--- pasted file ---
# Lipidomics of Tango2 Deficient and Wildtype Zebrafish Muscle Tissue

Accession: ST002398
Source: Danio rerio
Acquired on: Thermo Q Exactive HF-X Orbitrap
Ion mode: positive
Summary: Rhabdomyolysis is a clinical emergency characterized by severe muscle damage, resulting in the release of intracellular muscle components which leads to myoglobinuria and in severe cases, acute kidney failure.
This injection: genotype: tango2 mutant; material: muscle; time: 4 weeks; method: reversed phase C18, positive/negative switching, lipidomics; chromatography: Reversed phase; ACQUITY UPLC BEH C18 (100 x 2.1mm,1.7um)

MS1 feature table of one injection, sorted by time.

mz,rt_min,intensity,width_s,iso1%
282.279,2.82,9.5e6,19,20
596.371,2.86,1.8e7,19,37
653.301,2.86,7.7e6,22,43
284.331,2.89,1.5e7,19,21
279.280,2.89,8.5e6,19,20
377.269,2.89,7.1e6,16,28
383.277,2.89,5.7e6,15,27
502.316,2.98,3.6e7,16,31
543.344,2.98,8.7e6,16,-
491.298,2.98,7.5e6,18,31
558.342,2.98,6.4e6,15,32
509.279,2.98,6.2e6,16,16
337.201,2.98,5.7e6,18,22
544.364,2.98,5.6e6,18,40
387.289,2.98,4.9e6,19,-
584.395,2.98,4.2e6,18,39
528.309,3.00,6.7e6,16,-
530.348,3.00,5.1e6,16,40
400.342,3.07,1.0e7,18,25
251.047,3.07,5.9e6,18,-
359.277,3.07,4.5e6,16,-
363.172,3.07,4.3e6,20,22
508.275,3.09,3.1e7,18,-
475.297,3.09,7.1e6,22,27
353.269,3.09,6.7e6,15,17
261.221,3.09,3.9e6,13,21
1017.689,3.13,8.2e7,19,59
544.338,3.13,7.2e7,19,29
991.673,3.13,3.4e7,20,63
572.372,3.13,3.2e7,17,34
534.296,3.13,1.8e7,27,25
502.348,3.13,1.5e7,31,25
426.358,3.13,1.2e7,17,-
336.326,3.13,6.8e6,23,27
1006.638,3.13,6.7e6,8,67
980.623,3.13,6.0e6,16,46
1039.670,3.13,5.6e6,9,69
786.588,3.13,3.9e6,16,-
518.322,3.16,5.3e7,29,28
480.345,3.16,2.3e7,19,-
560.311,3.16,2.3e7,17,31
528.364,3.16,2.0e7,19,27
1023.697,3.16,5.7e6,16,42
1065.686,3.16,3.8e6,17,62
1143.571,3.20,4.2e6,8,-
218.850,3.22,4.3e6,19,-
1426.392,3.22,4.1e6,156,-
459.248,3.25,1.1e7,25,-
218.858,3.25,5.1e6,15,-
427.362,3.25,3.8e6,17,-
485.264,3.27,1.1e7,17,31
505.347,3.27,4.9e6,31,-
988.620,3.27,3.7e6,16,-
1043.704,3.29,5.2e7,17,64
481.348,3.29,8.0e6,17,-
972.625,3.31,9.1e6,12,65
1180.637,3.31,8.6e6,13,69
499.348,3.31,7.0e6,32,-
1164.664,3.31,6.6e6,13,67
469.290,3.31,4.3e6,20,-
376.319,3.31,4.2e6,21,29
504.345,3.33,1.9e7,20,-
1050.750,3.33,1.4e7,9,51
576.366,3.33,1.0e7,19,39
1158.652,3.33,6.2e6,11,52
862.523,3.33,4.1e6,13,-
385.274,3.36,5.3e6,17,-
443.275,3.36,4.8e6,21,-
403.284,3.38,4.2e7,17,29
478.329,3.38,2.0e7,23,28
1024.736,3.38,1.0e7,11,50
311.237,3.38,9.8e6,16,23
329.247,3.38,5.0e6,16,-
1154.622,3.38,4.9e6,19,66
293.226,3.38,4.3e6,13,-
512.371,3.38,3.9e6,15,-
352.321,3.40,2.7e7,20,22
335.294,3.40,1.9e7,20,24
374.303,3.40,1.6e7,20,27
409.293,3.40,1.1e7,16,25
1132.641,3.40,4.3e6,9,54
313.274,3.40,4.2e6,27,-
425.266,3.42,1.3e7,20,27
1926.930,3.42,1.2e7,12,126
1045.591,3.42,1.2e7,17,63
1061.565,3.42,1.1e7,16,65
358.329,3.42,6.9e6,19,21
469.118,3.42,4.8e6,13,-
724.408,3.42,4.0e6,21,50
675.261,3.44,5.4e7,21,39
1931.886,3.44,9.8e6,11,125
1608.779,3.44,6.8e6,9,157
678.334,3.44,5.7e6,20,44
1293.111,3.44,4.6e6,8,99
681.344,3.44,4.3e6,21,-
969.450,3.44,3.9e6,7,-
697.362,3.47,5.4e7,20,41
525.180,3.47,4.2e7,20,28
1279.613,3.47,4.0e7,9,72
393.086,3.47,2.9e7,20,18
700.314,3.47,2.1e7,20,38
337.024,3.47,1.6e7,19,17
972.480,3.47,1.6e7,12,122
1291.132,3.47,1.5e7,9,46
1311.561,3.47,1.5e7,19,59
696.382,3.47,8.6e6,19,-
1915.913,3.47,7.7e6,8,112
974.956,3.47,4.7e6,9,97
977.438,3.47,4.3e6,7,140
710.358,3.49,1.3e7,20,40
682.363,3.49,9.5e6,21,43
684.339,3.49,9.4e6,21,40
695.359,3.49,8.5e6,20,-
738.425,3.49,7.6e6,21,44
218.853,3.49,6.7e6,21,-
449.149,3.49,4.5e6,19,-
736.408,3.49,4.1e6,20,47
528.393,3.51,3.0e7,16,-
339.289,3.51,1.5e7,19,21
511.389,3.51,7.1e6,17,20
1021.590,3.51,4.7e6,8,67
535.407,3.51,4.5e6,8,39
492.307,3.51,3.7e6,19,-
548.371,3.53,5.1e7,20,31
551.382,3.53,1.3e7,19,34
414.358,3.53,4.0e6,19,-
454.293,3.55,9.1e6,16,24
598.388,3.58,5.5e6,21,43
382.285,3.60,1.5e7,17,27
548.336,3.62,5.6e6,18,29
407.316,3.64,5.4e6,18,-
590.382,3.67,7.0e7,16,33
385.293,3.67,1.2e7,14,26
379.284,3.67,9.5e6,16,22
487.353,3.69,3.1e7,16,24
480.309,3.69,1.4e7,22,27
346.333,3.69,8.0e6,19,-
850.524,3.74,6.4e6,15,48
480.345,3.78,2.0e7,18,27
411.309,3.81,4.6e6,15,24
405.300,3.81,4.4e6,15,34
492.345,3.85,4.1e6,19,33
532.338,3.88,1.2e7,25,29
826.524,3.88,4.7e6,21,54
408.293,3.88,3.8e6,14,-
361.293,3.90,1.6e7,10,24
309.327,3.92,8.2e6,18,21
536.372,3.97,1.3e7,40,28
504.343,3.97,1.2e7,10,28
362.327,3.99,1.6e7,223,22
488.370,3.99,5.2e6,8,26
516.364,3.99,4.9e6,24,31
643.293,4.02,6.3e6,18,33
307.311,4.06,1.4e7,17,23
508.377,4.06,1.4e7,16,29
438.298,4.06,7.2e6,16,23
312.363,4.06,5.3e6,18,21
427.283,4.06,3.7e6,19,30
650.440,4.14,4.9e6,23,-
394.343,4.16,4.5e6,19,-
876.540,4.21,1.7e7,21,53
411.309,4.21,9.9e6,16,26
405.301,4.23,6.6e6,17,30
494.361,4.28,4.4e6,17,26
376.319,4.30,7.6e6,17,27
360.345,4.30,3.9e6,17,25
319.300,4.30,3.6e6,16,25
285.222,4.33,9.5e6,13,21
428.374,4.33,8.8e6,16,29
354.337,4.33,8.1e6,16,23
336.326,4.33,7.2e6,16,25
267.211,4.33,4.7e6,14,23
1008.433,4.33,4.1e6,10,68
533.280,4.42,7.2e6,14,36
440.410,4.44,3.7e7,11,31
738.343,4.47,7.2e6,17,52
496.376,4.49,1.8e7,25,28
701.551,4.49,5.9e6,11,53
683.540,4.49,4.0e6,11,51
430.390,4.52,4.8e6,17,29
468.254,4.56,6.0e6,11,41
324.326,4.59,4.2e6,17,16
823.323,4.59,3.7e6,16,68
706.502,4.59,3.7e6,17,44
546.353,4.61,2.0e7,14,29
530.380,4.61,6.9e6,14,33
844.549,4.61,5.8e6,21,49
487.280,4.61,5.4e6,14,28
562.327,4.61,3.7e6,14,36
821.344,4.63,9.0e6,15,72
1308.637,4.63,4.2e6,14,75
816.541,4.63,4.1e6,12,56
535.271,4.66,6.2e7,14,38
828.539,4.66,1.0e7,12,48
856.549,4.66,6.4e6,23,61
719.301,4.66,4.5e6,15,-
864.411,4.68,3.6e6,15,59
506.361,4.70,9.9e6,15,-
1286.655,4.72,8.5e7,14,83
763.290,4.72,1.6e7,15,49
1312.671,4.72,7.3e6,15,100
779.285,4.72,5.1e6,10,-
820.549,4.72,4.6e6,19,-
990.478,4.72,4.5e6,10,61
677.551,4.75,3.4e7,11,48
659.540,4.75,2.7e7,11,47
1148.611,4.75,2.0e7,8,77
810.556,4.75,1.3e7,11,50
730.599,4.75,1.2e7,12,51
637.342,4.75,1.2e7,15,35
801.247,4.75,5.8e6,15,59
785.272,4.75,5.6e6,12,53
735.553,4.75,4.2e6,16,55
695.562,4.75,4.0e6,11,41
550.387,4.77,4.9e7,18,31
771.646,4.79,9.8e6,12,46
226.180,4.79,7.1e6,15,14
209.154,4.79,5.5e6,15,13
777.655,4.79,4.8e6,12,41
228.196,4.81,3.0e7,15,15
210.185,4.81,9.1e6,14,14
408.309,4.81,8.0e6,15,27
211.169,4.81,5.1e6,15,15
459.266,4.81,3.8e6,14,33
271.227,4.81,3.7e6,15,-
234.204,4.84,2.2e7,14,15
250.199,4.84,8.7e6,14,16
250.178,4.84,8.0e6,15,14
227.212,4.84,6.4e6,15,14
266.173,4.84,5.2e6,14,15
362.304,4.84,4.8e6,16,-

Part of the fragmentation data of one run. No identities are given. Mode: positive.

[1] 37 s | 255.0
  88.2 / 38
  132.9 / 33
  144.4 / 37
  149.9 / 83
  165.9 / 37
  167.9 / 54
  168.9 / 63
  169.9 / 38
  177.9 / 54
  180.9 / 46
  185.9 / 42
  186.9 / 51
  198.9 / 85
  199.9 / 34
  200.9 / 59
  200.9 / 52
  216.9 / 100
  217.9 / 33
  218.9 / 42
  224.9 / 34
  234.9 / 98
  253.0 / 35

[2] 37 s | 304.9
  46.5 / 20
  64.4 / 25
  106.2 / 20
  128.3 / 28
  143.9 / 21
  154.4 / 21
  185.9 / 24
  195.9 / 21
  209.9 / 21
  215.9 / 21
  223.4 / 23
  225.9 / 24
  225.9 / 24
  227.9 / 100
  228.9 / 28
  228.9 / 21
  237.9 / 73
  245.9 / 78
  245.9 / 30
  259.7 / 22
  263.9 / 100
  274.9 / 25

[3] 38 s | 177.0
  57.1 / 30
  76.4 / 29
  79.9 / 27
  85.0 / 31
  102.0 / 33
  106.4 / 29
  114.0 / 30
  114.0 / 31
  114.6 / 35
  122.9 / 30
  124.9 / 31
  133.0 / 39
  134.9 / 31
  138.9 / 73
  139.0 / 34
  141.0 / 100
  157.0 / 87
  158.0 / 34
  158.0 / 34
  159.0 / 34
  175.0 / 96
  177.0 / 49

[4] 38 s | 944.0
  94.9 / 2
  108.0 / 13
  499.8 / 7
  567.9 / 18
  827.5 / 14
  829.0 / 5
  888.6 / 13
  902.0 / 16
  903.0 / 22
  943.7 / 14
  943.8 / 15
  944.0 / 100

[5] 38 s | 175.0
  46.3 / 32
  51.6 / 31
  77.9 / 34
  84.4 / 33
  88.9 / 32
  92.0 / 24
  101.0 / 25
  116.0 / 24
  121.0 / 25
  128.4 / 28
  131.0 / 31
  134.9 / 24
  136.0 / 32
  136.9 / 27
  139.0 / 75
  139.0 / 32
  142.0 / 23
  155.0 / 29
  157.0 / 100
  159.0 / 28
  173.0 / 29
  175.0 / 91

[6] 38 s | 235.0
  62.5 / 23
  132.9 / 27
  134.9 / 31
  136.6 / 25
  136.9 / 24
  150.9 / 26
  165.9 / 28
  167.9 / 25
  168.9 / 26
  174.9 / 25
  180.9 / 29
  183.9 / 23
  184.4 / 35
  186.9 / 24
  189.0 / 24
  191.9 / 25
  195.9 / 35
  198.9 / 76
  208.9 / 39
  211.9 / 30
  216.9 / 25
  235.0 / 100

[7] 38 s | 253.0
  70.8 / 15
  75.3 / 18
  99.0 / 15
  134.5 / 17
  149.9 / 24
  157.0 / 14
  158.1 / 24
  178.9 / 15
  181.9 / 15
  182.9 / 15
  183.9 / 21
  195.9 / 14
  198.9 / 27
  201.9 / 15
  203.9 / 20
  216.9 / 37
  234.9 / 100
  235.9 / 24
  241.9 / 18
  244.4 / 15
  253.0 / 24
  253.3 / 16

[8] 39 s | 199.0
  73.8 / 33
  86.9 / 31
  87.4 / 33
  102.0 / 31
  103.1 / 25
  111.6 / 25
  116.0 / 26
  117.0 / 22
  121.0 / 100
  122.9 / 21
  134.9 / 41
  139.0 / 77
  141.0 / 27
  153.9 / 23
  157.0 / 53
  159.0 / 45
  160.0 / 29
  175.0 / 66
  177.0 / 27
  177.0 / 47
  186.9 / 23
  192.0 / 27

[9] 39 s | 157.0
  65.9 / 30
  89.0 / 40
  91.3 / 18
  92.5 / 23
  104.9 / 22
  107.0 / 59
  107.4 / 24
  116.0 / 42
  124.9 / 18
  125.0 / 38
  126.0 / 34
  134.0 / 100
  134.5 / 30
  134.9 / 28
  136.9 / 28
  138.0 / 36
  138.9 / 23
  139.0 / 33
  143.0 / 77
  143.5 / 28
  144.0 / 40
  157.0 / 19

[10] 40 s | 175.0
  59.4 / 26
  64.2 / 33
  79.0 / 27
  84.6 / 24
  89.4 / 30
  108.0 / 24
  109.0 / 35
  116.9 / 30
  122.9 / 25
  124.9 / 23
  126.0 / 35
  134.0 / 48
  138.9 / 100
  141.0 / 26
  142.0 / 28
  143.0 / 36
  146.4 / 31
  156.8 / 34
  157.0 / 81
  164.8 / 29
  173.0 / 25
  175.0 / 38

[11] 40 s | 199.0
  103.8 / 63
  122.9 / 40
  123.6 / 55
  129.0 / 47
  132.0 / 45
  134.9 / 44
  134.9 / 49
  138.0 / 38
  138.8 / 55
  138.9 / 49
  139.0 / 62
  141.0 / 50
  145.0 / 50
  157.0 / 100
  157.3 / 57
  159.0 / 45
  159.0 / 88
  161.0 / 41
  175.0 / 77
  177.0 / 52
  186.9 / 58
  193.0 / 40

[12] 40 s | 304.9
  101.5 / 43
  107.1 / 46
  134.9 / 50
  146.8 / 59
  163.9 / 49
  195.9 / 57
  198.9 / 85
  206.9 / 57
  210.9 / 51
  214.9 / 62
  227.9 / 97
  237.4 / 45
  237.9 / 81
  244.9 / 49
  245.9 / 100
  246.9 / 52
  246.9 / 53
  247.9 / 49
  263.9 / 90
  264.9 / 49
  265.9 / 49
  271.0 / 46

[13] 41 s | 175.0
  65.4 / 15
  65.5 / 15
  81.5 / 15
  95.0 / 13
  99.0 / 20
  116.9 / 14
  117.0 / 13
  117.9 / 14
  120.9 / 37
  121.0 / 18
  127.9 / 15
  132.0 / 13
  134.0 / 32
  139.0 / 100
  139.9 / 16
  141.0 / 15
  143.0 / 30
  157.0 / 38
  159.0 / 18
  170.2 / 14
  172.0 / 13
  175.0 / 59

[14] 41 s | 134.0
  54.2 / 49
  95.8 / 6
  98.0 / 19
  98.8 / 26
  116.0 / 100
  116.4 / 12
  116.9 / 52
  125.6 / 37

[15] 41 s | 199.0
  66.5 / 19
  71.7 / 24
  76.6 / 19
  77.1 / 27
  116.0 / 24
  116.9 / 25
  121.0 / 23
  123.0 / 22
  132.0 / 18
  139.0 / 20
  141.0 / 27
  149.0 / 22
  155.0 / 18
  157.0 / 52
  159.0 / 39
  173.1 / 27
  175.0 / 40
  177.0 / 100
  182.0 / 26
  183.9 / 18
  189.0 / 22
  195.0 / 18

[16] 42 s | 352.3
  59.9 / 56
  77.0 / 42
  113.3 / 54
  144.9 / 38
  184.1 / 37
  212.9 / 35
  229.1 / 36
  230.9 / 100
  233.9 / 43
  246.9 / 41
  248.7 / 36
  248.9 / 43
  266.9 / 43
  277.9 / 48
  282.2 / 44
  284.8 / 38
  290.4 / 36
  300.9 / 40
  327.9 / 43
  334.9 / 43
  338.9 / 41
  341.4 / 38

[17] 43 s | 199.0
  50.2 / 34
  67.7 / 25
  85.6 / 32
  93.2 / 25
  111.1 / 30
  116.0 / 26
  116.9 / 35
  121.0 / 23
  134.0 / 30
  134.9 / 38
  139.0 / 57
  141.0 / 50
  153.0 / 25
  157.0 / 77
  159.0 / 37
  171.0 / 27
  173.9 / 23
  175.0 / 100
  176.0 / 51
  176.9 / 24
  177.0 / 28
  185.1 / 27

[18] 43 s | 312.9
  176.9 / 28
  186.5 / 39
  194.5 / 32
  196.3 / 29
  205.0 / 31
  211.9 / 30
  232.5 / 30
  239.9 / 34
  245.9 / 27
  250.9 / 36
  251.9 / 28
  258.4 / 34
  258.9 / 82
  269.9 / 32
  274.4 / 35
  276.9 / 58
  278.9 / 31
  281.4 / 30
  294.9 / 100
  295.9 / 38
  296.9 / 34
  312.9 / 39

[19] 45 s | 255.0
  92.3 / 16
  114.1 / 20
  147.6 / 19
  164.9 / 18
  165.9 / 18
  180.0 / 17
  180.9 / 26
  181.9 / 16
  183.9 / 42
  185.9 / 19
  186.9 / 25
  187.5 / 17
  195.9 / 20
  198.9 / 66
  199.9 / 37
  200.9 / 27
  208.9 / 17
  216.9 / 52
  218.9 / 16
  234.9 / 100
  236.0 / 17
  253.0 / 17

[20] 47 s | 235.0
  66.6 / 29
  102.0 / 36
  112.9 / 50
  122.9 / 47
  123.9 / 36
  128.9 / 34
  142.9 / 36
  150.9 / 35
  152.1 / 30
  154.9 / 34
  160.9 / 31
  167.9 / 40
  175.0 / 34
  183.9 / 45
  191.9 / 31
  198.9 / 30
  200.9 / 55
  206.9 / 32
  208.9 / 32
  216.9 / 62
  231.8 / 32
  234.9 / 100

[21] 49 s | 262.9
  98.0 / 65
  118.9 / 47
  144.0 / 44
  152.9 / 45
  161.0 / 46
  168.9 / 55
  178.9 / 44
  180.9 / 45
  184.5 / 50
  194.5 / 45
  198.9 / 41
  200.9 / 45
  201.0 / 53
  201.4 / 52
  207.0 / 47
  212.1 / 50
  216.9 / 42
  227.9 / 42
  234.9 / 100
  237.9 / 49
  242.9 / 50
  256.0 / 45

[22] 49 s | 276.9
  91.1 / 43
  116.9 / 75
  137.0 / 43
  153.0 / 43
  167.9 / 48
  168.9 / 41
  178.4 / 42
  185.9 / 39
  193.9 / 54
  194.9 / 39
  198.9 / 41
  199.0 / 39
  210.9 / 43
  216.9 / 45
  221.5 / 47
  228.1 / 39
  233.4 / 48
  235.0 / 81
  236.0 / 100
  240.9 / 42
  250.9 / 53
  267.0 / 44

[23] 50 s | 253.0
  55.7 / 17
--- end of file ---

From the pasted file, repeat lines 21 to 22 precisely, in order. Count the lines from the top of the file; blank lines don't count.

509.279,2.98,6.2e6,16,16
337.201,2.98,5.7e6,18,22